Setting the desktop foreground and background colours is something that trips most of us up when we’re first picking up RES PowerFuse. The default PWRMENU.INI file contains default colours that are created at install that apply to all users. If these colours are changed via the Composition > Desktop > Background node in the RES PowerFuse Management Console, then the template PWRMENU.INI file is updated. Any time a change is made to the desktop colours, it won’t affect users that have already launched a RES PowerFuse session as the user’s PWRMENU.INI file won’t get updated (with the default settings). For an explanation and work around this, see RES Knowledgebase Article Q200186.

This however, is not what this post is about. Typically when uploading a custom background image we normally wish the background colour to match the background colour in our .BMP file (remember only the RES PowerFuse Shell supports .JPEGs). This is certainly true if we’re not stretching the image to fill the screen. If it’s not changed you’ll see the default blue background applied before the background image is applied and/or borders around the background image.

Unfortunately for us, when selecting the colours using the RES PowerFuse Management Console it is not necessarily intuitive or easy to pick the right colour that matches your uploaded .BMP file. We have to specify a custom colour, enter the RGB values, save the changes to make sure the default PWRMENU.INI is updated, open the default PWRMENU.INI file, note the colour “number” specified next to the DesktopColor property and then create a Home Directory Maintenance Task to update this value for existing users (as per the aforementioned KB article). Not particularly quick nor intuitive. Note: If you’re after a tool to pick up colours then you can use ColorPic and it freeware.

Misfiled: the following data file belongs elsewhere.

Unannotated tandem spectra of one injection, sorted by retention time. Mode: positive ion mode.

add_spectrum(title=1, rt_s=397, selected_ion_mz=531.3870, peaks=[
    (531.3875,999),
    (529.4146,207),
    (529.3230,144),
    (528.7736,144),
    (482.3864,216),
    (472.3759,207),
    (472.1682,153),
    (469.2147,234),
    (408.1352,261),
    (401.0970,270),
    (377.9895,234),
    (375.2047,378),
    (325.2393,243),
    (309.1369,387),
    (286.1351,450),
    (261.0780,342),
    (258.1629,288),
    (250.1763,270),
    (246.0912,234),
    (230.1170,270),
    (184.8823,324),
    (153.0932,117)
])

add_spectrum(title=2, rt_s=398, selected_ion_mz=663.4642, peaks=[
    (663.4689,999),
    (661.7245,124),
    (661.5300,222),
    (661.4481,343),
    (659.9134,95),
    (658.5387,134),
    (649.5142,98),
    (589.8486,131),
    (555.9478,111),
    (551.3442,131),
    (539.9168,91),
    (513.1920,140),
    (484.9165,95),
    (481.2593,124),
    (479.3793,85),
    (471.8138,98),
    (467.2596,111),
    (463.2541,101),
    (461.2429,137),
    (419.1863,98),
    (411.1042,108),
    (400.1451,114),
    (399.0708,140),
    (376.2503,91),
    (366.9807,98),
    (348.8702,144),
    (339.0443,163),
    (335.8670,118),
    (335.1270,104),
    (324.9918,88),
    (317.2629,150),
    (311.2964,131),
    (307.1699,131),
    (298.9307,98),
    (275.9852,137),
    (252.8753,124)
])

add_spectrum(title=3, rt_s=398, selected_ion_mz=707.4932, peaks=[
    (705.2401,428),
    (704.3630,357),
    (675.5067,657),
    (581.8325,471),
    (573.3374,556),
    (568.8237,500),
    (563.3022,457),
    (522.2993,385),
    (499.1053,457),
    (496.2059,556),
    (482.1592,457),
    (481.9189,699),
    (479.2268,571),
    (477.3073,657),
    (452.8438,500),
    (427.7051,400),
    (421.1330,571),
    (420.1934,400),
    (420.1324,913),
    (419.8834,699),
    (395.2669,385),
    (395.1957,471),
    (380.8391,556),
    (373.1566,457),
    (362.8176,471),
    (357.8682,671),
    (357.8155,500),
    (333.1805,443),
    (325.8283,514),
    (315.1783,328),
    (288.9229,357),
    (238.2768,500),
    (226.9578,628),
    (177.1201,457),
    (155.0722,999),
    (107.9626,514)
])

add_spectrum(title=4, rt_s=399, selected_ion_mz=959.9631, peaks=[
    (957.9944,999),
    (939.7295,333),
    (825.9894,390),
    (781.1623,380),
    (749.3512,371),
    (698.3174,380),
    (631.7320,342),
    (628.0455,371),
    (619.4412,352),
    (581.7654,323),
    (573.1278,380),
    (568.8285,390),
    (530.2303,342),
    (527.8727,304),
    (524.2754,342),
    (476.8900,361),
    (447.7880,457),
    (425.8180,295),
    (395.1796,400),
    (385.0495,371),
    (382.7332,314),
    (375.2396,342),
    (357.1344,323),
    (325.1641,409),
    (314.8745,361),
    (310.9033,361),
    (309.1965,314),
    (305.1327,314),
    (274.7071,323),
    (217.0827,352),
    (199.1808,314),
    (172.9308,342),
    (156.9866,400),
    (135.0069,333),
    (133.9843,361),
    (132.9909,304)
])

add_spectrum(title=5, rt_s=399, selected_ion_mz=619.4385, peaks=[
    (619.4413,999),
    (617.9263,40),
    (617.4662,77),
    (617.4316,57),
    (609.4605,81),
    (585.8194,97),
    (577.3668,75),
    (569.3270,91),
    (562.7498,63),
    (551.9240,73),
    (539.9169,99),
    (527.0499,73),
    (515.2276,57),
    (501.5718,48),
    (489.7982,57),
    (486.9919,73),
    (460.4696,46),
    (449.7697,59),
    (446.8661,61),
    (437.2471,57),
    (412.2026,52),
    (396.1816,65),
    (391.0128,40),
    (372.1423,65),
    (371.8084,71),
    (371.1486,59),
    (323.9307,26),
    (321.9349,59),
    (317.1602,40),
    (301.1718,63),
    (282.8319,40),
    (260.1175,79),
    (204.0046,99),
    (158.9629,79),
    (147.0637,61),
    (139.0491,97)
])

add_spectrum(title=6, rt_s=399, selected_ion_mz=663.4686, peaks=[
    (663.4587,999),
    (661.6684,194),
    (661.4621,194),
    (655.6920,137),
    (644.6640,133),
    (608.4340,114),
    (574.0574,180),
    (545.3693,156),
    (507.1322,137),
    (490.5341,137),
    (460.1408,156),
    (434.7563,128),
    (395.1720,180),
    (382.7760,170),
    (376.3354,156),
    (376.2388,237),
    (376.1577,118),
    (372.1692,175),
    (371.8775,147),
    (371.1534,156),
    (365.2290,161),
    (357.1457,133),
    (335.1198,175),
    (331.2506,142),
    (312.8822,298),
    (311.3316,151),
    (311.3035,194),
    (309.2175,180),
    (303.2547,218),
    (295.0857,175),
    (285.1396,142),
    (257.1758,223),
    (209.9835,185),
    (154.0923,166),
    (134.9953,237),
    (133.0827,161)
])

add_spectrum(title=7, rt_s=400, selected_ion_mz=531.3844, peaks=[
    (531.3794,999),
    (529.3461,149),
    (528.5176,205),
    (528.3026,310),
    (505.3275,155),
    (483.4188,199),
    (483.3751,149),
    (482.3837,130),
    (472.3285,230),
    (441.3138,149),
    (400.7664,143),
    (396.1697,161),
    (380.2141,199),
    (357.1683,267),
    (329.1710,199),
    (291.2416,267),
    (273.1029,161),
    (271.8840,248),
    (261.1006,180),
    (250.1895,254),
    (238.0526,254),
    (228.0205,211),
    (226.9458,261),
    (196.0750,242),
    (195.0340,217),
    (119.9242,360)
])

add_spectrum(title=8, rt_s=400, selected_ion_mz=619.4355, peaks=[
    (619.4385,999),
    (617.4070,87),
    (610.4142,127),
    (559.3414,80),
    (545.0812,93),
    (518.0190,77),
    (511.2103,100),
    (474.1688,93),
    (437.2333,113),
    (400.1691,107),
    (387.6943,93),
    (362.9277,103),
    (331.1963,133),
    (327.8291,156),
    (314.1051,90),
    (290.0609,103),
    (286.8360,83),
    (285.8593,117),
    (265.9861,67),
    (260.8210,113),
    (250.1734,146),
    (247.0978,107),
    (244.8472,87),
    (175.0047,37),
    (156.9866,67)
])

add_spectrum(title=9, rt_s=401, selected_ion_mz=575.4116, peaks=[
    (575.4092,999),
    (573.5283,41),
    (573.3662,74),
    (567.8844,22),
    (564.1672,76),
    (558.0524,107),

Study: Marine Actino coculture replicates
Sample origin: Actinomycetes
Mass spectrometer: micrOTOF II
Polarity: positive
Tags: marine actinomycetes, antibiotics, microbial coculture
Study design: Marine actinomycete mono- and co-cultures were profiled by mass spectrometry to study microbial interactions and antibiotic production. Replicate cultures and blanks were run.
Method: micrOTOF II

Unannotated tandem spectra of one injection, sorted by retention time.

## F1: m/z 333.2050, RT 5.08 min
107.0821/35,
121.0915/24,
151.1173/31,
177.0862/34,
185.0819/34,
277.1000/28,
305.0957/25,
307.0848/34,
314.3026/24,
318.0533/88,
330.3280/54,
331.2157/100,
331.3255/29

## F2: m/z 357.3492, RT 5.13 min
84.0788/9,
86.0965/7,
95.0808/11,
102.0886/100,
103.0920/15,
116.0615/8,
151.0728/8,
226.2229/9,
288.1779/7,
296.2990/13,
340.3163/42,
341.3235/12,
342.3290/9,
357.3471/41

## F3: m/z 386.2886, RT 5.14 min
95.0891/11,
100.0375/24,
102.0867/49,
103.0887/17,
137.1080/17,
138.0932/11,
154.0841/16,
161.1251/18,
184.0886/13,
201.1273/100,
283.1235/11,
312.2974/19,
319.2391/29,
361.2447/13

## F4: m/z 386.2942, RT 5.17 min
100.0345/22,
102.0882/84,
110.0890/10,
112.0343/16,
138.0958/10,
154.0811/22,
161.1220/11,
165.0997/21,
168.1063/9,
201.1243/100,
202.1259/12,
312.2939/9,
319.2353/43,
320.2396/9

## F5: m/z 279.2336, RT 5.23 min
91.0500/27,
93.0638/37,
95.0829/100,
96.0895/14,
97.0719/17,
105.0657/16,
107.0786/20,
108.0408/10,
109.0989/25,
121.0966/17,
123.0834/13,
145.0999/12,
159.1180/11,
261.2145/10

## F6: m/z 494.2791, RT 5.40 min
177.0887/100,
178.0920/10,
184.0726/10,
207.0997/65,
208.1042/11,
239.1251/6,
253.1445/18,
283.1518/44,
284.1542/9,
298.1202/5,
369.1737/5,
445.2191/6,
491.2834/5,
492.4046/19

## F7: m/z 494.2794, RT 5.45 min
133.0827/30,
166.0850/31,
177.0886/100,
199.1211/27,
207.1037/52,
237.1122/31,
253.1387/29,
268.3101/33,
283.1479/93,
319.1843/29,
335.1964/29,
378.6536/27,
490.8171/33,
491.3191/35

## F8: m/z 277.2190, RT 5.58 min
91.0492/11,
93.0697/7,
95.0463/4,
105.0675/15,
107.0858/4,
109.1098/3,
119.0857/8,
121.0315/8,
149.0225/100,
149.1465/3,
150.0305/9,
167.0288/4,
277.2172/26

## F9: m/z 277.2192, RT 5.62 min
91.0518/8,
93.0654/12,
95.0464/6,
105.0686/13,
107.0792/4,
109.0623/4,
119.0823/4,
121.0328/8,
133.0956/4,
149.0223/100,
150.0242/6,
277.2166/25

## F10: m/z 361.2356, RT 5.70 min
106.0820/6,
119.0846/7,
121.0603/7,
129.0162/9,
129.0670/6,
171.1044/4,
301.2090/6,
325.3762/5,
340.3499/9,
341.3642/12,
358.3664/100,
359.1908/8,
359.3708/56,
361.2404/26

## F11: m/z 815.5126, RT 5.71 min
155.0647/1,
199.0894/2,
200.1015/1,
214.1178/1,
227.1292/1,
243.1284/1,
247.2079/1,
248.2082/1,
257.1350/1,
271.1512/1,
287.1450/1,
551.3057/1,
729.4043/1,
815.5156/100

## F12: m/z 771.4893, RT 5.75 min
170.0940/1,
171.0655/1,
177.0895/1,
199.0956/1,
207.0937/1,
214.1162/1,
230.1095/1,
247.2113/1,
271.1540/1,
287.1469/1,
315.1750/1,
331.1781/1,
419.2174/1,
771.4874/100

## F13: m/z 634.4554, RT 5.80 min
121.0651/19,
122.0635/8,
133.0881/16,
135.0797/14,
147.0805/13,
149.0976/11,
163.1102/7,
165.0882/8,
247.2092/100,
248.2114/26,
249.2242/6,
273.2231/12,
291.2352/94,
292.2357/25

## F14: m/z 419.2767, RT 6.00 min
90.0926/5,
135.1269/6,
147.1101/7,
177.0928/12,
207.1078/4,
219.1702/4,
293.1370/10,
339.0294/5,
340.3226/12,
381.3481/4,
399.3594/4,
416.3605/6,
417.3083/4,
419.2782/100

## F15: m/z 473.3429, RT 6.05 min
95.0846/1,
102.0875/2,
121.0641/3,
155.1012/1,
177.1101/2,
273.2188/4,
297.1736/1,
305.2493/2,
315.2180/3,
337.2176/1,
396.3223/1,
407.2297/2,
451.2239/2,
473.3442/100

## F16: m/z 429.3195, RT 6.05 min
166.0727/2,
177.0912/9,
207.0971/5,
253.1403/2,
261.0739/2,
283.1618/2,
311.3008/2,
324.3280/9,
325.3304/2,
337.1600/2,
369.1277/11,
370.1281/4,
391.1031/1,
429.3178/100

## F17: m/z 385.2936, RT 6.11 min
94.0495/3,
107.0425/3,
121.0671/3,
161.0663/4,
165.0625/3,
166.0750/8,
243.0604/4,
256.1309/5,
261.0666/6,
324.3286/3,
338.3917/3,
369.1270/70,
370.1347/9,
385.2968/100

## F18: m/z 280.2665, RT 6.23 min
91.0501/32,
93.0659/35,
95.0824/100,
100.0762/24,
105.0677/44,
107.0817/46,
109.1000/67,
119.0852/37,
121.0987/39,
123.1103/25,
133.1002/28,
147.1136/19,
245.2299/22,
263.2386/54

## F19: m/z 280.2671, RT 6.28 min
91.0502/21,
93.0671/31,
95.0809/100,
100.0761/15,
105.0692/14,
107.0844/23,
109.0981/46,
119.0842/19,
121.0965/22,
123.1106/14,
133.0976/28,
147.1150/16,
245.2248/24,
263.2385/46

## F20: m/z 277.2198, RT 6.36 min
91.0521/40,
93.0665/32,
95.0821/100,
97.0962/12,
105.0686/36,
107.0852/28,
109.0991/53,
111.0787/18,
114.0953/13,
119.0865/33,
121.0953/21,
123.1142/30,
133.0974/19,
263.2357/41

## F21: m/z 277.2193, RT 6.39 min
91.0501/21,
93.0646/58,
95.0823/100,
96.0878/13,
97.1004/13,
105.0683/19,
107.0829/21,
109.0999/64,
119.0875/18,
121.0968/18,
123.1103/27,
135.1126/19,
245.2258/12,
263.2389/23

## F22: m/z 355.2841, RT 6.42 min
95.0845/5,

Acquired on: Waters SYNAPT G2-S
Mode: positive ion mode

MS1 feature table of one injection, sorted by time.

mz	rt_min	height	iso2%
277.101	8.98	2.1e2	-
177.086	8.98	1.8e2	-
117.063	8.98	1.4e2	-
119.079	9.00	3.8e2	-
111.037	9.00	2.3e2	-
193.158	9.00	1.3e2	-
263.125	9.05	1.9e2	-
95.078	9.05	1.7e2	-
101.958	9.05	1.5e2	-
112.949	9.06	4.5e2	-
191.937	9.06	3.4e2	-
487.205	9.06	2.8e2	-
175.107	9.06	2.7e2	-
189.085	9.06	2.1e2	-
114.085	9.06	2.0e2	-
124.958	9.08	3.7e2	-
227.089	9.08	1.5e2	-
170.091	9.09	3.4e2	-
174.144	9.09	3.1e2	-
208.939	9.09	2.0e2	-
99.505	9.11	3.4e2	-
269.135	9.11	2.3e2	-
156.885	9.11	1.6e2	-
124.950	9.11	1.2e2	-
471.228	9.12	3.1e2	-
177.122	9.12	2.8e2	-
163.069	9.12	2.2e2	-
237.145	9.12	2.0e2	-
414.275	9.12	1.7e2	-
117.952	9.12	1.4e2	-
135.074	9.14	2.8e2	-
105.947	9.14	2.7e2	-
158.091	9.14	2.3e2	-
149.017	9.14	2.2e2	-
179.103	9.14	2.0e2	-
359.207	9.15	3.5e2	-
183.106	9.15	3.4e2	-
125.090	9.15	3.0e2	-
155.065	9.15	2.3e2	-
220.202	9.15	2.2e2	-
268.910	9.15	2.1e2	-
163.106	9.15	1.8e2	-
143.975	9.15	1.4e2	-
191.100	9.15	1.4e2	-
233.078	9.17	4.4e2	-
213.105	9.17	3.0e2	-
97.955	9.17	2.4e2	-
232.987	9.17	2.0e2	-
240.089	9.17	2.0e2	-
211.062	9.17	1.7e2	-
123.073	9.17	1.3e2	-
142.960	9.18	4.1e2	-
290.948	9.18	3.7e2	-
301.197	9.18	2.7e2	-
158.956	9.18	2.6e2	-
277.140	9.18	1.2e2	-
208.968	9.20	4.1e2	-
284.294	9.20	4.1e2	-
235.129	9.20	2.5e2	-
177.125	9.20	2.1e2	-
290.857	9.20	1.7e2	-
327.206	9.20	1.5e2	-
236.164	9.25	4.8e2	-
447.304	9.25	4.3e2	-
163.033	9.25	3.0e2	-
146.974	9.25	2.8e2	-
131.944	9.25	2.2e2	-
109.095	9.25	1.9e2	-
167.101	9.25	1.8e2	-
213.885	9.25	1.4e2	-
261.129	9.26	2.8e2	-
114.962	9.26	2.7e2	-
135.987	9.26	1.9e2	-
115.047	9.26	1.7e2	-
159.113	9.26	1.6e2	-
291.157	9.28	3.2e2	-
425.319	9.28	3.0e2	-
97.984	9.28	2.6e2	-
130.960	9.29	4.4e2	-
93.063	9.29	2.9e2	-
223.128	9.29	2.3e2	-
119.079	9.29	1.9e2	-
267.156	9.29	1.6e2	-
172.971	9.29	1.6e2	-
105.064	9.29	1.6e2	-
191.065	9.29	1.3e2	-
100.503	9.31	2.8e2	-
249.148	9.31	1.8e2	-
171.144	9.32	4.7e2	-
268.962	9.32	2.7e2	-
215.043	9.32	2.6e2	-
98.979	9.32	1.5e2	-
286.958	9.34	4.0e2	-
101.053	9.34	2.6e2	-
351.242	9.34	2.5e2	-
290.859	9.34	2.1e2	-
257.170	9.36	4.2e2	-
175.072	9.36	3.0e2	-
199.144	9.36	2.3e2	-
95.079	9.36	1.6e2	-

We’ll take Virtual Engine as an example. Internally there is a colour that is known as VE-Blue (or Virtual Engine Blue). This is the standard shade of blue used in email communication, on business cards and the on web site etc. The RGB (Red, Green and Blue) representations of this are; 4 (Red), 73 (Green) and 157 (Blue) or 04499D in hex. Is there an alternative process available to set the background colour used by RES PowerFuse without jumping through all the hoops listed above?

In the user’s PWRMENU.INI configuration file the colours are not specified in the standard hex/web format, they’re represented as a decimal number. Using the “Programmer” view available in the standard Windows 7 Calculator we can convert 04499D (hex) into decimal (280989). We now have the decimal representation that can be put straight in to the Home Directory maintenance task. Knowing this information we update the default PWRMENU.INI file and create a Home Directory Maintenance Task that updates this for all existing users… Ah – when testing this we end up with a nice brown, muddy background. Not what was expected!

After a little bit of reverse engineering, it turns out that the number is reversed and actually stored as a BGR (Blue, Green and Red) value. In our example we need to convert 9D4904 (hex) to its decimal value, i.e. 10307844. Putting this value in our Home Directory Maintenance Task and the default PWRMENU.INI file works first time and is an exact match. If you happen to have lots of different coloured backgrounds for various departments in your environment, this little bit of knowledge might save you 30 minutes and a lot of frustration one day..